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Social Interaction and Physical Activity Among Rural Older Adults: A Scoping Review

Laurie L. Schmidt, Shanthi Johnson, M. Rebecca Genoe, Bonnie Jeffery, and Jennifer Crawford

: identifying the research question; identifying relevant research studies; selecting studies; charting the data; and collating, summarizing, and reporting the results. The theoretical model used to direct the scoping review was the social ecological model, which emphasizes multiple levels of influence on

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The Status of Physical Education Within a Nationally Recognized School Health and Wellness Program

Gabriella M. McLoughlin, Kim C. Graber, Amelia M. Woods, Tom Templin, Mike Metzler, and Naiman A. Khan

these stakeholders would provide valuable information necessary for strengthening school health promotion models. Theoretical Framework The social ecological model (SEM) was developed to contextualize individual health behavior in relation to external factors ( Stokols, 1992 ). One of the core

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Bullying and Physical Education: A Scoping Review

Mengyi Wei and Kim C. Graber

( Hansen et al., 2021 ; Montero-Carretero et al., 2020 ; Montero-Carretero & Cervello, 2020 ; Montero-Carretero et al., 2021 ), grounded theory ( Van Daalen, 2005 ), the social ecological model (SEM; O’Connor & Graber, 2014 ), and social cognitive theory ( Centeio et al., 2017 ) were employed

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Chapter 2: Perceived Benefits and Challenges of Physical Educators’ Use of Social Media for Professional Development and Learning

Jeffrey P. Carpenter and Stephen Harvey

physical educators perceive in their uses of social media for professional purposes? and (b) What challenges do physical educators perceive in their uses of social media for professional purposes? Theoretical Framework A social ecological model was employed to frame the benefits and challenges educators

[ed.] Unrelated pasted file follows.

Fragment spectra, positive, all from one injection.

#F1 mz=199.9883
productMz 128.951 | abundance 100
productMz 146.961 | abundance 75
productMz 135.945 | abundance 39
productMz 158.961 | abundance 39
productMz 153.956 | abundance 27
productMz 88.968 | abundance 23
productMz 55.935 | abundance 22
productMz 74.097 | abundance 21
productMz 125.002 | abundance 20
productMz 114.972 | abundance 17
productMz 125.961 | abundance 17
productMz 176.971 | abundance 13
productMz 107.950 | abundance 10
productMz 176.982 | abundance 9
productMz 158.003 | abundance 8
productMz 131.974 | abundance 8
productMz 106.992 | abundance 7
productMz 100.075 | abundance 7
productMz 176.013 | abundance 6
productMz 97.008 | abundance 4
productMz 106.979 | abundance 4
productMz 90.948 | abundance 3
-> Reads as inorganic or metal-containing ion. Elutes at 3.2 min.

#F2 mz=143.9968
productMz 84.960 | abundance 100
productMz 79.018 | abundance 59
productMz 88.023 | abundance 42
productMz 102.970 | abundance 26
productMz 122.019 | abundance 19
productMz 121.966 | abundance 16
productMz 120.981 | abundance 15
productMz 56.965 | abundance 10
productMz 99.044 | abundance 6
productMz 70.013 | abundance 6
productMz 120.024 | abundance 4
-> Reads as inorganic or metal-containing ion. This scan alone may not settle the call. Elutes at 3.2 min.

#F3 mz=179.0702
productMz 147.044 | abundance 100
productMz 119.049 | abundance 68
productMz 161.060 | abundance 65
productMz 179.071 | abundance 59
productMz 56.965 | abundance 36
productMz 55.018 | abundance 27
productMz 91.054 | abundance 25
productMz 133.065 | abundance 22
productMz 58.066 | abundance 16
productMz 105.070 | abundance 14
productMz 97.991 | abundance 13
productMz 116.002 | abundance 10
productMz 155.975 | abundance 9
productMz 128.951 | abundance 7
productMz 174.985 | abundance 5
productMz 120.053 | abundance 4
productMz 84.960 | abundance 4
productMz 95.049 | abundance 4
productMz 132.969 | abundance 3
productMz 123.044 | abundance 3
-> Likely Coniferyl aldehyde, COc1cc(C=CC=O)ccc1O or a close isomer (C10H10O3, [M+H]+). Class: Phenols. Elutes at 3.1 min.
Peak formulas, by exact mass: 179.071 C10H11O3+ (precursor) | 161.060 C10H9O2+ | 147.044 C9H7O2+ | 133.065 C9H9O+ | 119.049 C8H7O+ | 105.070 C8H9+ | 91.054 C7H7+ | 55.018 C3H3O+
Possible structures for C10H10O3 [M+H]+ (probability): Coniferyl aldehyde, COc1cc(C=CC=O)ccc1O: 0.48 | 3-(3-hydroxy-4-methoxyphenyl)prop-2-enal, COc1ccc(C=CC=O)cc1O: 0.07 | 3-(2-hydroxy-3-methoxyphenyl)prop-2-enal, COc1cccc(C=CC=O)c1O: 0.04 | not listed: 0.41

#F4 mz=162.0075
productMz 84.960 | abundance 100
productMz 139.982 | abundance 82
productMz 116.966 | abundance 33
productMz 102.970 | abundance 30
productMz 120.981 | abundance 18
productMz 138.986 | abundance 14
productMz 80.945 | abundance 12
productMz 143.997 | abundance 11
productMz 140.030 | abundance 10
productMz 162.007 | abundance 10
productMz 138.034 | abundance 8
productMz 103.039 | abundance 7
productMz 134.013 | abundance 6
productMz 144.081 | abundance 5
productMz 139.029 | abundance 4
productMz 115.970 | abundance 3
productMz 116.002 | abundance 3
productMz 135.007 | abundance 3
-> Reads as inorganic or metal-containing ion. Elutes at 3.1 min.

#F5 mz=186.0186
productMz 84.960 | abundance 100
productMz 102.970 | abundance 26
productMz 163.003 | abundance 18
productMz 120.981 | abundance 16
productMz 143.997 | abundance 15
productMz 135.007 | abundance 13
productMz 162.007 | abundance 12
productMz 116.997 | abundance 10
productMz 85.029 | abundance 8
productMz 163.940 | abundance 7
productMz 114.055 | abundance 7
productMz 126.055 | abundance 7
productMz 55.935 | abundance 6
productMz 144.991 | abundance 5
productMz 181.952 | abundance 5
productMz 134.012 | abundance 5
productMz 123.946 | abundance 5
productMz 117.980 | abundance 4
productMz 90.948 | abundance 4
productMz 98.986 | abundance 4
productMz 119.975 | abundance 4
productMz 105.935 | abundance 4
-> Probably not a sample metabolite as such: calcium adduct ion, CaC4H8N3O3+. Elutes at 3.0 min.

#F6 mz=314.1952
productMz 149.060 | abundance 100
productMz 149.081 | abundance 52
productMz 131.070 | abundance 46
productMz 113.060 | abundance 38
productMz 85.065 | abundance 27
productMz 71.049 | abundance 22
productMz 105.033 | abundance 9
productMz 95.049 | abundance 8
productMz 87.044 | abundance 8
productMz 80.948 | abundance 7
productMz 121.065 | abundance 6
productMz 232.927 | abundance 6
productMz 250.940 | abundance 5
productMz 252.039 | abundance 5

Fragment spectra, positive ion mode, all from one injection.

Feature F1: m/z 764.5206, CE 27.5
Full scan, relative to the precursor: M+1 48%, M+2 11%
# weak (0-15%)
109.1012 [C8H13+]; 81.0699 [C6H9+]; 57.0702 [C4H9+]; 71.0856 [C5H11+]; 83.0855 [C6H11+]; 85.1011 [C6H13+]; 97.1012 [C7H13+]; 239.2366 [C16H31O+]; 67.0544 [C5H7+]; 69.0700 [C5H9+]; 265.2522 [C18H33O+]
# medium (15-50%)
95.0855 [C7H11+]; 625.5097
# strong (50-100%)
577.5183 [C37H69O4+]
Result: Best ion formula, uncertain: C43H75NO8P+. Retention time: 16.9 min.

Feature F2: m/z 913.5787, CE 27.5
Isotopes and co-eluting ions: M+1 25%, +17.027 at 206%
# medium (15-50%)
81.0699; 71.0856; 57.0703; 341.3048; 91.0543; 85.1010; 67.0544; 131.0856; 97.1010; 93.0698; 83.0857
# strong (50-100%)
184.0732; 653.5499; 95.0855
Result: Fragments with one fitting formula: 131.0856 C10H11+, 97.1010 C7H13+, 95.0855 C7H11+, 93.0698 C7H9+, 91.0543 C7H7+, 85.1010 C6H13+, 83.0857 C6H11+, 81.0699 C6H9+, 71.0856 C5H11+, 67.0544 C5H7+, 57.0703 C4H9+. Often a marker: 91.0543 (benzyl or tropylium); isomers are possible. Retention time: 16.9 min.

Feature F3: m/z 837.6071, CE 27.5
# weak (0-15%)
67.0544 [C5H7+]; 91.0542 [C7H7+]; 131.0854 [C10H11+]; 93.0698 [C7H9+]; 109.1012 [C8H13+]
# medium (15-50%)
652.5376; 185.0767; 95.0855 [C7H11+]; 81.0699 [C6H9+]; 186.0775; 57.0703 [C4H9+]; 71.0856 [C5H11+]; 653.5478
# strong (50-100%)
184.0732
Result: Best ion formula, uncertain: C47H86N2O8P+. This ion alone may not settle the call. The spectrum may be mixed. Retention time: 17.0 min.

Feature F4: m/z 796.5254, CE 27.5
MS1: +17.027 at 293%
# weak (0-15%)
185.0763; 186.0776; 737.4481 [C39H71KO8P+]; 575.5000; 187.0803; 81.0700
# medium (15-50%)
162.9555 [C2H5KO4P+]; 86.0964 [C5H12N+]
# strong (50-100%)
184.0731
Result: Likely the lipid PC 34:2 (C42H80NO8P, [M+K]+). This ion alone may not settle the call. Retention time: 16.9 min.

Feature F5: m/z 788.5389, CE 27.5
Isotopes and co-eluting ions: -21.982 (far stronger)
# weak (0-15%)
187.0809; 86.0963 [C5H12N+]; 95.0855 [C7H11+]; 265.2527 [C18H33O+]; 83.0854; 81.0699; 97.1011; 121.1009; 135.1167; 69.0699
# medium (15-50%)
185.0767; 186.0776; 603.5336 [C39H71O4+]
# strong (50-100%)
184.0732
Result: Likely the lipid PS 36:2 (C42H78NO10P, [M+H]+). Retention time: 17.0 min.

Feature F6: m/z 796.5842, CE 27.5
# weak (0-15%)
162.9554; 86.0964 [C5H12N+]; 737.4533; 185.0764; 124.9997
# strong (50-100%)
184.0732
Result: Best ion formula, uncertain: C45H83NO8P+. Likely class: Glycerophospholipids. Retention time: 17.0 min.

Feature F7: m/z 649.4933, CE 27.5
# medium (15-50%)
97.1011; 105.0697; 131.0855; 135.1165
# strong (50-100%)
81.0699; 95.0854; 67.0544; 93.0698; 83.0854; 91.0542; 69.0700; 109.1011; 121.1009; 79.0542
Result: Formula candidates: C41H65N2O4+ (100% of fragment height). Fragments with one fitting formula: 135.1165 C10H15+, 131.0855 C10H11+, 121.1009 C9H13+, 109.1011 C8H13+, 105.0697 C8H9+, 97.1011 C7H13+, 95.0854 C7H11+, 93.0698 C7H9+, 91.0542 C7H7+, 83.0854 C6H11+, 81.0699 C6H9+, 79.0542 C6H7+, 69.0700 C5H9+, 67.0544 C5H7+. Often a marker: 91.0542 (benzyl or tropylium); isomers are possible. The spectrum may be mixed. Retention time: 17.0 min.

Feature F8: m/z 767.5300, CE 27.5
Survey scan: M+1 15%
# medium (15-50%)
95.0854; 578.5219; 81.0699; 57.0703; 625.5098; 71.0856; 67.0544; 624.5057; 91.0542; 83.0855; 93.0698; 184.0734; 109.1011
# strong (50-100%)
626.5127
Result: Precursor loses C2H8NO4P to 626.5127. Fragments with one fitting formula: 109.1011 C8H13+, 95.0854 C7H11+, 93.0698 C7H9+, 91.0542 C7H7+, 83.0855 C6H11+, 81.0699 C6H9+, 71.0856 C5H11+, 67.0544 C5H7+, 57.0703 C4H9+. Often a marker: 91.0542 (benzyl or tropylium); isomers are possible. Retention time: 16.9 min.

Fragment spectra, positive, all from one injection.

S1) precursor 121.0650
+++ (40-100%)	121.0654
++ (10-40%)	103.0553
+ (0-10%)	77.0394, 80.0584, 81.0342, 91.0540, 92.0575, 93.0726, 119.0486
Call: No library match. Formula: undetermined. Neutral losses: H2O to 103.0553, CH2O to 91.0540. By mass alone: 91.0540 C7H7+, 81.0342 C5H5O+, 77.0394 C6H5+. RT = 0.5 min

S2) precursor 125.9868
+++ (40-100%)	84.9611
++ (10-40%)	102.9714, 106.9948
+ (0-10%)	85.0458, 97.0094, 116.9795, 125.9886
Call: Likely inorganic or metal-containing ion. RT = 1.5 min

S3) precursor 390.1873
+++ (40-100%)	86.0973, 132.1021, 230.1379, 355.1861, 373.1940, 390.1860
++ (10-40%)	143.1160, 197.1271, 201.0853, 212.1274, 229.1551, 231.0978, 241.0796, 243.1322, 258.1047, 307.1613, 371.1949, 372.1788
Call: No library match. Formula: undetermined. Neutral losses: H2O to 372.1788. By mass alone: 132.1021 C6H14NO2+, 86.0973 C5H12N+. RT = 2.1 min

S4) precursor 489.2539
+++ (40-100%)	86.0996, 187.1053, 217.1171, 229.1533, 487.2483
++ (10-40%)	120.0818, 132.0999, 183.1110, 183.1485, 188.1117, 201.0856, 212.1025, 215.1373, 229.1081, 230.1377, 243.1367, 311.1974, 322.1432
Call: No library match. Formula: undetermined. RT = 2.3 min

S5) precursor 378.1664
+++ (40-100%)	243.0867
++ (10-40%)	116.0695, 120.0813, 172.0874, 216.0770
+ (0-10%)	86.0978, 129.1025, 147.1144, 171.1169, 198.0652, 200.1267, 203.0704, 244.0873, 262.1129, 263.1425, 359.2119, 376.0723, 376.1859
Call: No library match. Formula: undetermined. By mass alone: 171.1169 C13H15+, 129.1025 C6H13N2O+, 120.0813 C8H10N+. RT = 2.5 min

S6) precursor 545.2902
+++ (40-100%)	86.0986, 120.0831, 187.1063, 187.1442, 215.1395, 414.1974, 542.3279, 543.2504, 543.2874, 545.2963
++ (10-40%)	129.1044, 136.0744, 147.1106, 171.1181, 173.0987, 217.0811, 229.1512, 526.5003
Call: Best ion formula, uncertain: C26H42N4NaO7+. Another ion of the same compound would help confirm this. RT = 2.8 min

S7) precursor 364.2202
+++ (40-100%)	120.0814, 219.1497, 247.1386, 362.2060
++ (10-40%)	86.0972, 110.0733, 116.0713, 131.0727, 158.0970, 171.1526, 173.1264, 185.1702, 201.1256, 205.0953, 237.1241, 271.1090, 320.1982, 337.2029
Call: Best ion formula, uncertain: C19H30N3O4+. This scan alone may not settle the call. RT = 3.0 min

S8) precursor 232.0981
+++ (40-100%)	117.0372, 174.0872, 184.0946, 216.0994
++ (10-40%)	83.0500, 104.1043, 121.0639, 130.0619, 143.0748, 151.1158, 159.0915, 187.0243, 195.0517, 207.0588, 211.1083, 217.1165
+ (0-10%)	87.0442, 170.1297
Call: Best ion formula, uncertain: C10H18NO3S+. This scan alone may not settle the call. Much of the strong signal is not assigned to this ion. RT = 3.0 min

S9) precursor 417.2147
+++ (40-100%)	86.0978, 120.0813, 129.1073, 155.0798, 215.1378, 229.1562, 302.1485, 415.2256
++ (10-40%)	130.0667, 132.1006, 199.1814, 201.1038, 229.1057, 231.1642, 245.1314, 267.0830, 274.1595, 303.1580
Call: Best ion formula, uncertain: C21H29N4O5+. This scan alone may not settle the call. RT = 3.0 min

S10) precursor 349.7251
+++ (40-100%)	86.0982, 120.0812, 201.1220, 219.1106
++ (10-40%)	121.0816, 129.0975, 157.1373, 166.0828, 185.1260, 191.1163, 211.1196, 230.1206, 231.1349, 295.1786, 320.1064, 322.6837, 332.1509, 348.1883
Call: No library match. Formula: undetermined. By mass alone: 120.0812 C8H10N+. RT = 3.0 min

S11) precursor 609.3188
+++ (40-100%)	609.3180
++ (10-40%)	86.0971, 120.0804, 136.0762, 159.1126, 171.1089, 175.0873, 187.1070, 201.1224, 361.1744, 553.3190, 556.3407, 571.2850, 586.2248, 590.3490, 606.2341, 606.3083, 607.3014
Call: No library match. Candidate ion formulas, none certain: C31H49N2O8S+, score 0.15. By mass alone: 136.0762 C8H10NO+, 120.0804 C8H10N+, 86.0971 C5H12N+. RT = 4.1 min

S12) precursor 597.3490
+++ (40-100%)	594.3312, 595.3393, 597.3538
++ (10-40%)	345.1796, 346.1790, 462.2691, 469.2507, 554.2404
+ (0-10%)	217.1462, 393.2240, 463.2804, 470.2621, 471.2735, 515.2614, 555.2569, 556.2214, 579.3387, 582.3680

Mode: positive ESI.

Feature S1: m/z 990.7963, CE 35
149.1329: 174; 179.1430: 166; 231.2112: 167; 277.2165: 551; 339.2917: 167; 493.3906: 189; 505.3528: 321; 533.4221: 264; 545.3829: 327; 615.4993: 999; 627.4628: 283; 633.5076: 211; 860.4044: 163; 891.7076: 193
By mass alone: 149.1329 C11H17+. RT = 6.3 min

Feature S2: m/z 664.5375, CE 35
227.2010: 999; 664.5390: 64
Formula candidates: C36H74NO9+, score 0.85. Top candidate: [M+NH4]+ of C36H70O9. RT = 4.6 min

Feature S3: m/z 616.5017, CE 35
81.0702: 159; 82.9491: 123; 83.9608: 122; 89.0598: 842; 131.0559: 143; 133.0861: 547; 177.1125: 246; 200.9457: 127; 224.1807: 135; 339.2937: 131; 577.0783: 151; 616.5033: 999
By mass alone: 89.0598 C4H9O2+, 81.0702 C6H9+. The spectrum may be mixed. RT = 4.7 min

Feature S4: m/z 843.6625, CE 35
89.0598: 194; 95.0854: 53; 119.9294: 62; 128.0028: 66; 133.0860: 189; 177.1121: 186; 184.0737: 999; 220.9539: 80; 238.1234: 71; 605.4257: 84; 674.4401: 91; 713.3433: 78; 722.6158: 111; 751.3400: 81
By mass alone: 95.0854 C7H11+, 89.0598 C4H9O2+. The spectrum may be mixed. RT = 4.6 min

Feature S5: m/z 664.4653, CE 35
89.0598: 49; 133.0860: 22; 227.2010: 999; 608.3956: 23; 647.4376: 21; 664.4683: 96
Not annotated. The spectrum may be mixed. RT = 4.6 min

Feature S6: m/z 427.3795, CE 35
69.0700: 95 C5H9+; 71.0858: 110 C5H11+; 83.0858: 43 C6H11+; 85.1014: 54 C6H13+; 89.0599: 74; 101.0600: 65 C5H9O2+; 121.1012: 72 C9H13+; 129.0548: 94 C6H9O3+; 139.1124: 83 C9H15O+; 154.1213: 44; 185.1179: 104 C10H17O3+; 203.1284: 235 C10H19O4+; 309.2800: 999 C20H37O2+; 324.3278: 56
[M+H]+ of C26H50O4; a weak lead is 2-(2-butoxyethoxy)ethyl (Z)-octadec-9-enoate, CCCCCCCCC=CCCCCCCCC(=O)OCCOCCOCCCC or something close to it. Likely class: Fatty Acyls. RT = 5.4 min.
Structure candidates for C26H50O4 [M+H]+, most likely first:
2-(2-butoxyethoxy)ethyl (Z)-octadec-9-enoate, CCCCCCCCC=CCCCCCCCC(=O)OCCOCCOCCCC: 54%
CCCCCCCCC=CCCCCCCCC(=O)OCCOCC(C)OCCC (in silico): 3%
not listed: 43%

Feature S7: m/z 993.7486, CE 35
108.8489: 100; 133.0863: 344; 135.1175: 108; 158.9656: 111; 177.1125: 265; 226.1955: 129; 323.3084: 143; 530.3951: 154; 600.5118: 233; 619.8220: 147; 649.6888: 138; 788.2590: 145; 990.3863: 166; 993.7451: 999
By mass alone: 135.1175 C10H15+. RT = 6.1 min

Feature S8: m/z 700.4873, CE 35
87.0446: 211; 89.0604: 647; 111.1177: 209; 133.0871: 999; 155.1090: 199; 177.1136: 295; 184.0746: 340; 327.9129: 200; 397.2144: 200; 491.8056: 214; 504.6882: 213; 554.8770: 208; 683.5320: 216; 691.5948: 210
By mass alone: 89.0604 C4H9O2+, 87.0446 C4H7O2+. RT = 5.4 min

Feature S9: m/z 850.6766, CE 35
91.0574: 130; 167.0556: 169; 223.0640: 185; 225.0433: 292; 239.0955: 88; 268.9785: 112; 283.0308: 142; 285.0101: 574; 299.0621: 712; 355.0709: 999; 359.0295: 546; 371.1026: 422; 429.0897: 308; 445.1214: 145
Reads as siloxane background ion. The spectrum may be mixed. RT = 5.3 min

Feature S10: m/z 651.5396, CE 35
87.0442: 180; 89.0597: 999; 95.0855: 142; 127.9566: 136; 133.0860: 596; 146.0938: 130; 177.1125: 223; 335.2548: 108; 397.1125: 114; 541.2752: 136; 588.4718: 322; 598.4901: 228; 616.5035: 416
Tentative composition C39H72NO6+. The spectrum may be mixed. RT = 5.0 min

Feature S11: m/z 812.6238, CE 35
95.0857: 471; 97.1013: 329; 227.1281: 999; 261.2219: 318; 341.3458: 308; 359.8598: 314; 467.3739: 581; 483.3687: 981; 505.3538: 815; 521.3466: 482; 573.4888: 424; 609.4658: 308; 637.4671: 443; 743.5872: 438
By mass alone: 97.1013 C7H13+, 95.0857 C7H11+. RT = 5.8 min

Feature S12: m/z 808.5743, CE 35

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Factors Related to Physical Activity in Adults With Intellectual Disabilities in Group Home Settings: A Systematic Literature Review

Paige Laxton, Freda Patterson, and Sean Healy

movement compared with their peers living with families or independently. The social–ecological model acknowledges that health behaviors, such as PA participation, are influenced by not only intrapersonal factors but also a wide variety of interpersonal, environmental, and organizational factors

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Taking Steps Toward Health Equity Through Physical Activity

NiCole R. Keith

includes macroenvironmental factors such as enhanced greenspace, sidewalk connectivity, and traffic calming measures contribute to increased physical activity participation. The social ecological model of physical activity is patterned after the social ecological model of health ( Bronfenbrenner, 1977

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Building Community: Stakeholder Perspectives on Walking in Malls and Other Venues

Basia Belza, Christina E. Miyawaki, Peg Allen, Diane K. King, David X. Marquez, Dina L. Jones, Sarah Janicek, Dori Rosenberg, and David R. Brown

perspectives, to encourage walking and why mid-life and older adults chose to walk in those locations. As a study-guiding framework, we used the social-ecological model ( McLeroy, Bibeau, Steckler, & Glanz, 1988 ). The social-ecological model considers the dynamic interplay between personal and environmental